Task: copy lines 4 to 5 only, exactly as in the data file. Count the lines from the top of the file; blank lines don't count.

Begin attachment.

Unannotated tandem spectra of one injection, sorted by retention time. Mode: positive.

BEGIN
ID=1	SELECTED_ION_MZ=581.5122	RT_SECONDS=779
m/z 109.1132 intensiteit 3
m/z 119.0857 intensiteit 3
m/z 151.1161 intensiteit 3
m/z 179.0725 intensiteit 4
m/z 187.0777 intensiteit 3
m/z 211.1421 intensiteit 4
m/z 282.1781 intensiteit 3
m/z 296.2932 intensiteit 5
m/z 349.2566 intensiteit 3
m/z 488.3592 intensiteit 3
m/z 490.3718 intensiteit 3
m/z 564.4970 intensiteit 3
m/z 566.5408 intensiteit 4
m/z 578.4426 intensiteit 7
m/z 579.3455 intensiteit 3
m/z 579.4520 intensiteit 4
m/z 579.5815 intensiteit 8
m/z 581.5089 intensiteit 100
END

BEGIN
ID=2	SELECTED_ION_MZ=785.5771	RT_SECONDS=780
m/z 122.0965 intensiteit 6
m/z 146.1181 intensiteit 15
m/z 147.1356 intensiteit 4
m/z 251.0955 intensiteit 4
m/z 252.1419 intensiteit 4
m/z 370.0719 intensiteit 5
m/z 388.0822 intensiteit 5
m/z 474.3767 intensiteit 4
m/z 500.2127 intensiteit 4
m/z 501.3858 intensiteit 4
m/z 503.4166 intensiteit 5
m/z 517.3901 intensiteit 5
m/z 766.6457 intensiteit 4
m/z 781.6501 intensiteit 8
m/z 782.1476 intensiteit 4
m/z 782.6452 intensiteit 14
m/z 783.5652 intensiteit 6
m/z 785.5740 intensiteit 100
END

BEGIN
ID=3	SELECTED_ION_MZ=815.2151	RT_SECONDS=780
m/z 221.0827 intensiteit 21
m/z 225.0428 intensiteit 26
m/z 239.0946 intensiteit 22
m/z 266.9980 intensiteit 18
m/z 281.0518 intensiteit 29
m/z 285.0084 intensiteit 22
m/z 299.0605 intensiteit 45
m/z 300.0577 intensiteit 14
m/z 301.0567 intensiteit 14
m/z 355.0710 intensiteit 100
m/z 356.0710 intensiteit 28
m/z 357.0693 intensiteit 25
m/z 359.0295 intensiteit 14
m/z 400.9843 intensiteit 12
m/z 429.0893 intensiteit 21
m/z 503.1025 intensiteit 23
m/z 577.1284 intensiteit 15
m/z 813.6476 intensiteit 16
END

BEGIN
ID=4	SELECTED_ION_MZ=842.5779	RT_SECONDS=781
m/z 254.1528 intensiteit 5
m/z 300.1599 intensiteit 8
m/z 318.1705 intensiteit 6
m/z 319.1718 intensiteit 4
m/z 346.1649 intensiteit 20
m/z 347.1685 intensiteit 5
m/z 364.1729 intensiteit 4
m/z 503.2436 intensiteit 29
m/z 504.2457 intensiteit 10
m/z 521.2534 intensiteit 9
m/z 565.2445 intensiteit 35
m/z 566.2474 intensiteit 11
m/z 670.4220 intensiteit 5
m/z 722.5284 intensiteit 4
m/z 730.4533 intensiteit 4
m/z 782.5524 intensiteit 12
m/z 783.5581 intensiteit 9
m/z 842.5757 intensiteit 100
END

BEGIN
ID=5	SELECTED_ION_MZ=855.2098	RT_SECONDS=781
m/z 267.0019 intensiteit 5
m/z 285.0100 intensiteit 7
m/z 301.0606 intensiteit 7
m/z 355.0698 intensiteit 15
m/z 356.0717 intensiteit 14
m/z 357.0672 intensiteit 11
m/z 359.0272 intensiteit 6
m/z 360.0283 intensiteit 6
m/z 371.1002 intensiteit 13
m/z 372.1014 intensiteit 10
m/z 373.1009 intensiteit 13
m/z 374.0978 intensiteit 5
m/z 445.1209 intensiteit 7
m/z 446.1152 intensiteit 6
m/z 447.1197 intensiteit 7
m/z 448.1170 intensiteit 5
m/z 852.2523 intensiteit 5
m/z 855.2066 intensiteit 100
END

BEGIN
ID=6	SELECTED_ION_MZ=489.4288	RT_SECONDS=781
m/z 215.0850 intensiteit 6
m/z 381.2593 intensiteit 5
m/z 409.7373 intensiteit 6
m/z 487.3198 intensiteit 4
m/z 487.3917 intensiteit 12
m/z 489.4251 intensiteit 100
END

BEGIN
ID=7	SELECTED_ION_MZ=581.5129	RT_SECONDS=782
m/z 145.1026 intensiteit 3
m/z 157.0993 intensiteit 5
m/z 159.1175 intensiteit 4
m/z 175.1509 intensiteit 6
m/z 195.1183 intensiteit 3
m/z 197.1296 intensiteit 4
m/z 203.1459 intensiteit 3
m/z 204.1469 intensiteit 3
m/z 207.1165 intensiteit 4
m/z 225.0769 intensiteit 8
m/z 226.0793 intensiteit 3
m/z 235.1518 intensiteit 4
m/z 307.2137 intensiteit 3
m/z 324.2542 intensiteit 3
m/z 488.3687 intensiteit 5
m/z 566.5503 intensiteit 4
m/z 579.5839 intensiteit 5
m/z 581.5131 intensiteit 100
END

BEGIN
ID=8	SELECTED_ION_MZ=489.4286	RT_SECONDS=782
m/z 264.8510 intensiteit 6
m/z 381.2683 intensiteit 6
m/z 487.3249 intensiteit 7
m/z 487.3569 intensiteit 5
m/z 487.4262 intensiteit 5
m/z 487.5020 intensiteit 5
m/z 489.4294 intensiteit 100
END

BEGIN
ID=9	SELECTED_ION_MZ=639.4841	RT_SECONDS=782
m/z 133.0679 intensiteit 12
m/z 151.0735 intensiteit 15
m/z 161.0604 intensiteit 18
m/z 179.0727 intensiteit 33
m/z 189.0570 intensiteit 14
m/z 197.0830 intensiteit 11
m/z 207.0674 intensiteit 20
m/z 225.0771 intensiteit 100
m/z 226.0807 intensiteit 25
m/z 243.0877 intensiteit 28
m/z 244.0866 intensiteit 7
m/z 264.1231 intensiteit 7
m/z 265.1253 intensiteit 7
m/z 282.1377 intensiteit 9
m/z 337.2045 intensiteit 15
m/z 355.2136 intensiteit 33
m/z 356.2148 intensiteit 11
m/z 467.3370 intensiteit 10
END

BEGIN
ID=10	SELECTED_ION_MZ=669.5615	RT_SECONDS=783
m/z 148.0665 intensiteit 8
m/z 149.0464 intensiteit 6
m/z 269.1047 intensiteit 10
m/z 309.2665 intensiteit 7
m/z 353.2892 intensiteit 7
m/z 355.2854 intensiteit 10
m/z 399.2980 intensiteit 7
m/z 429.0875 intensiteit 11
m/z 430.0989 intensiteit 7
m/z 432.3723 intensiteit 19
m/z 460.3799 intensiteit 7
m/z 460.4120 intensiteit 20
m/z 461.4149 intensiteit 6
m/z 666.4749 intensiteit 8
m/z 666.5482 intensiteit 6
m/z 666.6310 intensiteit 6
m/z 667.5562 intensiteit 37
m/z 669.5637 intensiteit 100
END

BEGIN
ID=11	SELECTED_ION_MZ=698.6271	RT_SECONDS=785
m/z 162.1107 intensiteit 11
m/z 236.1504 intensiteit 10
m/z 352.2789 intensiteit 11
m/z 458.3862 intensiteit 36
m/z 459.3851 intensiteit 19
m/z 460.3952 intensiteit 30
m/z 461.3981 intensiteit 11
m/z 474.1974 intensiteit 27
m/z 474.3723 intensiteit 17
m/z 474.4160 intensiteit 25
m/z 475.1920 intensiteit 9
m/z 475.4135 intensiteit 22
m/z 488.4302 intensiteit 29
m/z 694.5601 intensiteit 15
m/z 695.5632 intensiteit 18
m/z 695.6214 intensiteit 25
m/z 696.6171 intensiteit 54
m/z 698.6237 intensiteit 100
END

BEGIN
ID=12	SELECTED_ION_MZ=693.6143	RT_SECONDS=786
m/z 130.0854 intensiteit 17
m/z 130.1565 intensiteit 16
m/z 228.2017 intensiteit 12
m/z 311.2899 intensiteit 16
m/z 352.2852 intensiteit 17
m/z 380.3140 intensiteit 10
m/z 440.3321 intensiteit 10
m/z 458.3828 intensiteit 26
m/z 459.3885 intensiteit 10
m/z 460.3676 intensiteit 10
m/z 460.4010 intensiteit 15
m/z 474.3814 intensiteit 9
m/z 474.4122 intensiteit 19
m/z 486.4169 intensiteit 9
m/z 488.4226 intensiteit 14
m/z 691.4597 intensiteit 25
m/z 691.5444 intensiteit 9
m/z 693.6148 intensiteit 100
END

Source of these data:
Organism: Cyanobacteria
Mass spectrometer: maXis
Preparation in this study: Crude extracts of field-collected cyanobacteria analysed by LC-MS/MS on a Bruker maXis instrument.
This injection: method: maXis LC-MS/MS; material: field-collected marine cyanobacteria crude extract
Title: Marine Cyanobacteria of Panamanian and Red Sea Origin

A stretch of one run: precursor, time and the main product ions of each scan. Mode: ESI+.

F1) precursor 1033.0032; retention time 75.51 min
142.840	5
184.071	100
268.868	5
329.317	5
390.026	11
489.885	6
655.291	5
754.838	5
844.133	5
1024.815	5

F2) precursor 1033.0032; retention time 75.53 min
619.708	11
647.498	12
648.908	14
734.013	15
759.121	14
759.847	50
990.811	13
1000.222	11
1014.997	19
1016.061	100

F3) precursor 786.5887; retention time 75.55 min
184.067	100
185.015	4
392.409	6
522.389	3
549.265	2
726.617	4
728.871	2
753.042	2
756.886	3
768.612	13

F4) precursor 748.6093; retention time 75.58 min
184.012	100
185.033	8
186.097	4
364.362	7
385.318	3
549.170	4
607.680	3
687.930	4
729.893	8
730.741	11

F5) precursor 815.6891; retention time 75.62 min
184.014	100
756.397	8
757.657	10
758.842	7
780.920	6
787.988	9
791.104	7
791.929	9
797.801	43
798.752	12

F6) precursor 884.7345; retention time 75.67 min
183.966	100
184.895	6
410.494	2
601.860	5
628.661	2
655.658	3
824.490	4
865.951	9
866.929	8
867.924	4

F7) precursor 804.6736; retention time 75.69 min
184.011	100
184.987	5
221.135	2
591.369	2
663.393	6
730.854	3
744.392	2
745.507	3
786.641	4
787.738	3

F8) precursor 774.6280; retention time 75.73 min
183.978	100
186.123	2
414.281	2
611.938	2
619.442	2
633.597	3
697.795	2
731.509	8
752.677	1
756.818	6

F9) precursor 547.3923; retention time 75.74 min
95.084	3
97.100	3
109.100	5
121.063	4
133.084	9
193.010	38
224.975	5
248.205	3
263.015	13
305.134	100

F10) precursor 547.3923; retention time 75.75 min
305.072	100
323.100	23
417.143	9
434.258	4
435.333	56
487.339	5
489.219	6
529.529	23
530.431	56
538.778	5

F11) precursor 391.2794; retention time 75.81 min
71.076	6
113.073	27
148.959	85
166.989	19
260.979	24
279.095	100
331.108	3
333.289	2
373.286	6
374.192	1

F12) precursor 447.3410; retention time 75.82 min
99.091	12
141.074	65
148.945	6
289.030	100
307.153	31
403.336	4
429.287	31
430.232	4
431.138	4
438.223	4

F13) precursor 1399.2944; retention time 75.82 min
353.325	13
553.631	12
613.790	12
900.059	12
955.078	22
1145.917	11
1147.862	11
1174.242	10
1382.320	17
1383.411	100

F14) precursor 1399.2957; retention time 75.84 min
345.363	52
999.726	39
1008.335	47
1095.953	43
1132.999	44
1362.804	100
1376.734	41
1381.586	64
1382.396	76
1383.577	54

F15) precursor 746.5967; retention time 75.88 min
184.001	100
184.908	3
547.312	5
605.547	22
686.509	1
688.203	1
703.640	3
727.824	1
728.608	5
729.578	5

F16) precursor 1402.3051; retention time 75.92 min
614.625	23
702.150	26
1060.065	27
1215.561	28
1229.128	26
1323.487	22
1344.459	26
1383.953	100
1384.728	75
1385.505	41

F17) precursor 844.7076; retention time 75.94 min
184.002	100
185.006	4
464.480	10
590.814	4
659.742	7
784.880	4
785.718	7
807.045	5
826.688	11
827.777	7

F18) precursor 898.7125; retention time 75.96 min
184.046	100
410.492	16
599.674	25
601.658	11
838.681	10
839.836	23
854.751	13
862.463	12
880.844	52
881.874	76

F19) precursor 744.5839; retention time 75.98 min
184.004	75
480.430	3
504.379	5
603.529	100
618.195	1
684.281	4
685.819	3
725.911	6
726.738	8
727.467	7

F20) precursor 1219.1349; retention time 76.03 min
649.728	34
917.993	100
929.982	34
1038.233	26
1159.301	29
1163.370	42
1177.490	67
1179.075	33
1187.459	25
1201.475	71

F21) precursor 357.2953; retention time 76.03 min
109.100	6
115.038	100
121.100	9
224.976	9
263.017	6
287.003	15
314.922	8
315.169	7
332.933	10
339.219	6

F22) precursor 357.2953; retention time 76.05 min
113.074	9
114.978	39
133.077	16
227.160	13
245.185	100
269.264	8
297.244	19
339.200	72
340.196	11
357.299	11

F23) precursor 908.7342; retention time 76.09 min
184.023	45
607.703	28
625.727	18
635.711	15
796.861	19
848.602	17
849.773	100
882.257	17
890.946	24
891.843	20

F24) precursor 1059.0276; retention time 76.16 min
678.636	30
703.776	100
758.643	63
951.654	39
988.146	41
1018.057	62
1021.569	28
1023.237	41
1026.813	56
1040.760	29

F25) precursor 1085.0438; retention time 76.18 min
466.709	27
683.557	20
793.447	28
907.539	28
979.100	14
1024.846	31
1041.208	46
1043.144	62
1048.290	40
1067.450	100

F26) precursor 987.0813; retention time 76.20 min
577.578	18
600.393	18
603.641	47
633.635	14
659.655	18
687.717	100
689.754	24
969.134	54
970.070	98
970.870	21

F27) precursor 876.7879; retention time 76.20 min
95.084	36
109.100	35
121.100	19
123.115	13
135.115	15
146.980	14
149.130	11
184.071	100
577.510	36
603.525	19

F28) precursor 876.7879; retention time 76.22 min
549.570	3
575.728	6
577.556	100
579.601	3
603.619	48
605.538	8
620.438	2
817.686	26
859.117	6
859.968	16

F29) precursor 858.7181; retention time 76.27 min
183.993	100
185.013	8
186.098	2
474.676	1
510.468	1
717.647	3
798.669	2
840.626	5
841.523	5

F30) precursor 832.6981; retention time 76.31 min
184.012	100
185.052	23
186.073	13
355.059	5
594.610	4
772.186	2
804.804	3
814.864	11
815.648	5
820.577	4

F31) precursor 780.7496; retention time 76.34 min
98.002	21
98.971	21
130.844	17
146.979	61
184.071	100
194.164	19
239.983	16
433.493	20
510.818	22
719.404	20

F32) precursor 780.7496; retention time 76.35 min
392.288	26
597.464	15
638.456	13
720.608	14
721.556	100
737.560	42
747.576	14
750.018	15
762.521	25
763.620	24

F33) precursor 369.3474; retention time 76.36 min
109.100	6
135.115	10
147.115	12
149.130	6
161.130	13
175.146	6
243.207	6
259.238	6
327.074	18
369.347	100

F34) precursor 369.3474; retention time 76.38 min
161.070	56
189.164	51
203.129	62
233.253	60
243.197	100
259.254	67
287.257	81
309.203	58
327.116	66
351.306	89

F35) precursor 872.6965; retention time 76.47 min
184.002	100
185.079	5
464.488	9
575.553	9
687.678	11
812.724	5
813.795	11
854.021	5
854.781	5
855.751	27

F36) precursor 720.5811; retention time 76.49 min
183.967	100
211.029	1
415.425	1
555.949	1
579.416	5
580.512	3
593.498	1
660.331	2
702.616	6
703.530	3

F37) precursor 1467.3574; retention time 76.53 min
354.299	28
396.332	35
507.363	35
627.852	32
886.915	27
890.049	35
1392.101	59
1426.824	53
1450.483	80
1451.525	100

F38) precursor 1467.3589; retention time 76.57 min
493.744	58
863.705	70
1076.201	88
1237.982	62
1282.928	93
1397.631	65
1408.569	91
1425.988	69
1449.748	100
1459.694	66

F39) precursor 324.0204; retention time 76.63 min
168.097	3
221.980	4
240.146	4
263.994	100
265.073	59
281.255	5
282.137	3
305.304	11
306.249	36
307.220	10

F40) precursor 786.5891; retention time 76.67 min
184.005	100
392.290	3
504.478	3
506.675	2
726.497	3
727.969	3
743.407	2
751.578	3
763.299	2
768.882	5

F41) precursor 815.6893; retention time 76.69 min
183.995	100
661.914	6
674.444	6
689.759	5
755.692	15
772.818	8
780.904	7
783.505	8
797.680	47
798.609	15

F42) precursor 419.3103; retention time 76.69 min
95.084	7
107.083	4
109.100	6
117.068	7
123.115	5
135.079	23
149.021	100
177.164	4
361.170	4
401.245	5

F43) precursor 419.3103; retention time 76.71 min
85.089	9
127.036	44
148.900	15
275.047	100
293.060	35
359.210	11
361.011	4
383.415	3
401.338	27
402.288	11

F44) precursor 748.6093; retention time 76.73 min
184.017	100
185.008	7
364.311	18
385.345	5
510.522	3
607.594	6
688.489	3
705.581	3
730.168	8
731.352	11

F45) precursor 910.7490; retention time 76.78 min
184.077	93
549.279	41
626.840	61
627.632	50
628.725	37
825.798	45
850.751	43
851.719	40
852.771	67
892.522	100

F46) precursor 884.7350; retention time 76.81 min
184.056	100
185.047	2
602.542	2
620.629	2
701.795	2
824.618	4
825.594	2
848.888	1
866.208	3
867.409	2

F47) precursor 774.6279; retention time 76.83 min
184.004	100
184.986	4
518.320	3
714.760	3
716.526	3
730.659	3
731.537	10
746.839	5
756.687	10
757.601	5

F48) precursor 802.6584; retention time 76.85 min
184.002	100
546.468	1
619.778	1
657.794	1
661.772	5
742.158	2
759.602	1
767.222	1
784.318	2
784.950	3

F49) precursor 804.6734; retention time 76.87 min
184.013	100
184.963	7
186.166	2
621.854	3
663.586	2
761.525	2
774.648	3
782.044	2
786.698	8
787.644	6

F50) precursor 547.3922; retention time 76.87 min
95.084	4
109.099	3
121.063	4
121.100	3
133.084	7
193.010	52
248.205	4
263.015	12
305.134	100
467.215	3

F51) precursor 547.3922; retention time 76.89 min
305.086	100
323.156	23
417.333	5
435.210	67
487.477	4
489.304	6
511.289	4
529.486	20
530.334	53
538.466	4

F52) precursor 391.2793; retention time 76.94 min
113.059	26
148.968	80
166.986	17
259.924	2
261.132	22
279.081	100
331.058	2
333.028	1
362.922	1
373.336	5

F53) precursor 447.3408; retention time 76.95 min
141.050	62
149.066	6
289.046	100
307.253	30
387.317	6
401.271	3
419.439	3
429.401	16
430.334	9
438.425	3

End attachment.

m/z 109.1132 intensiteit 3
m/z 119.0857 intensiteit 3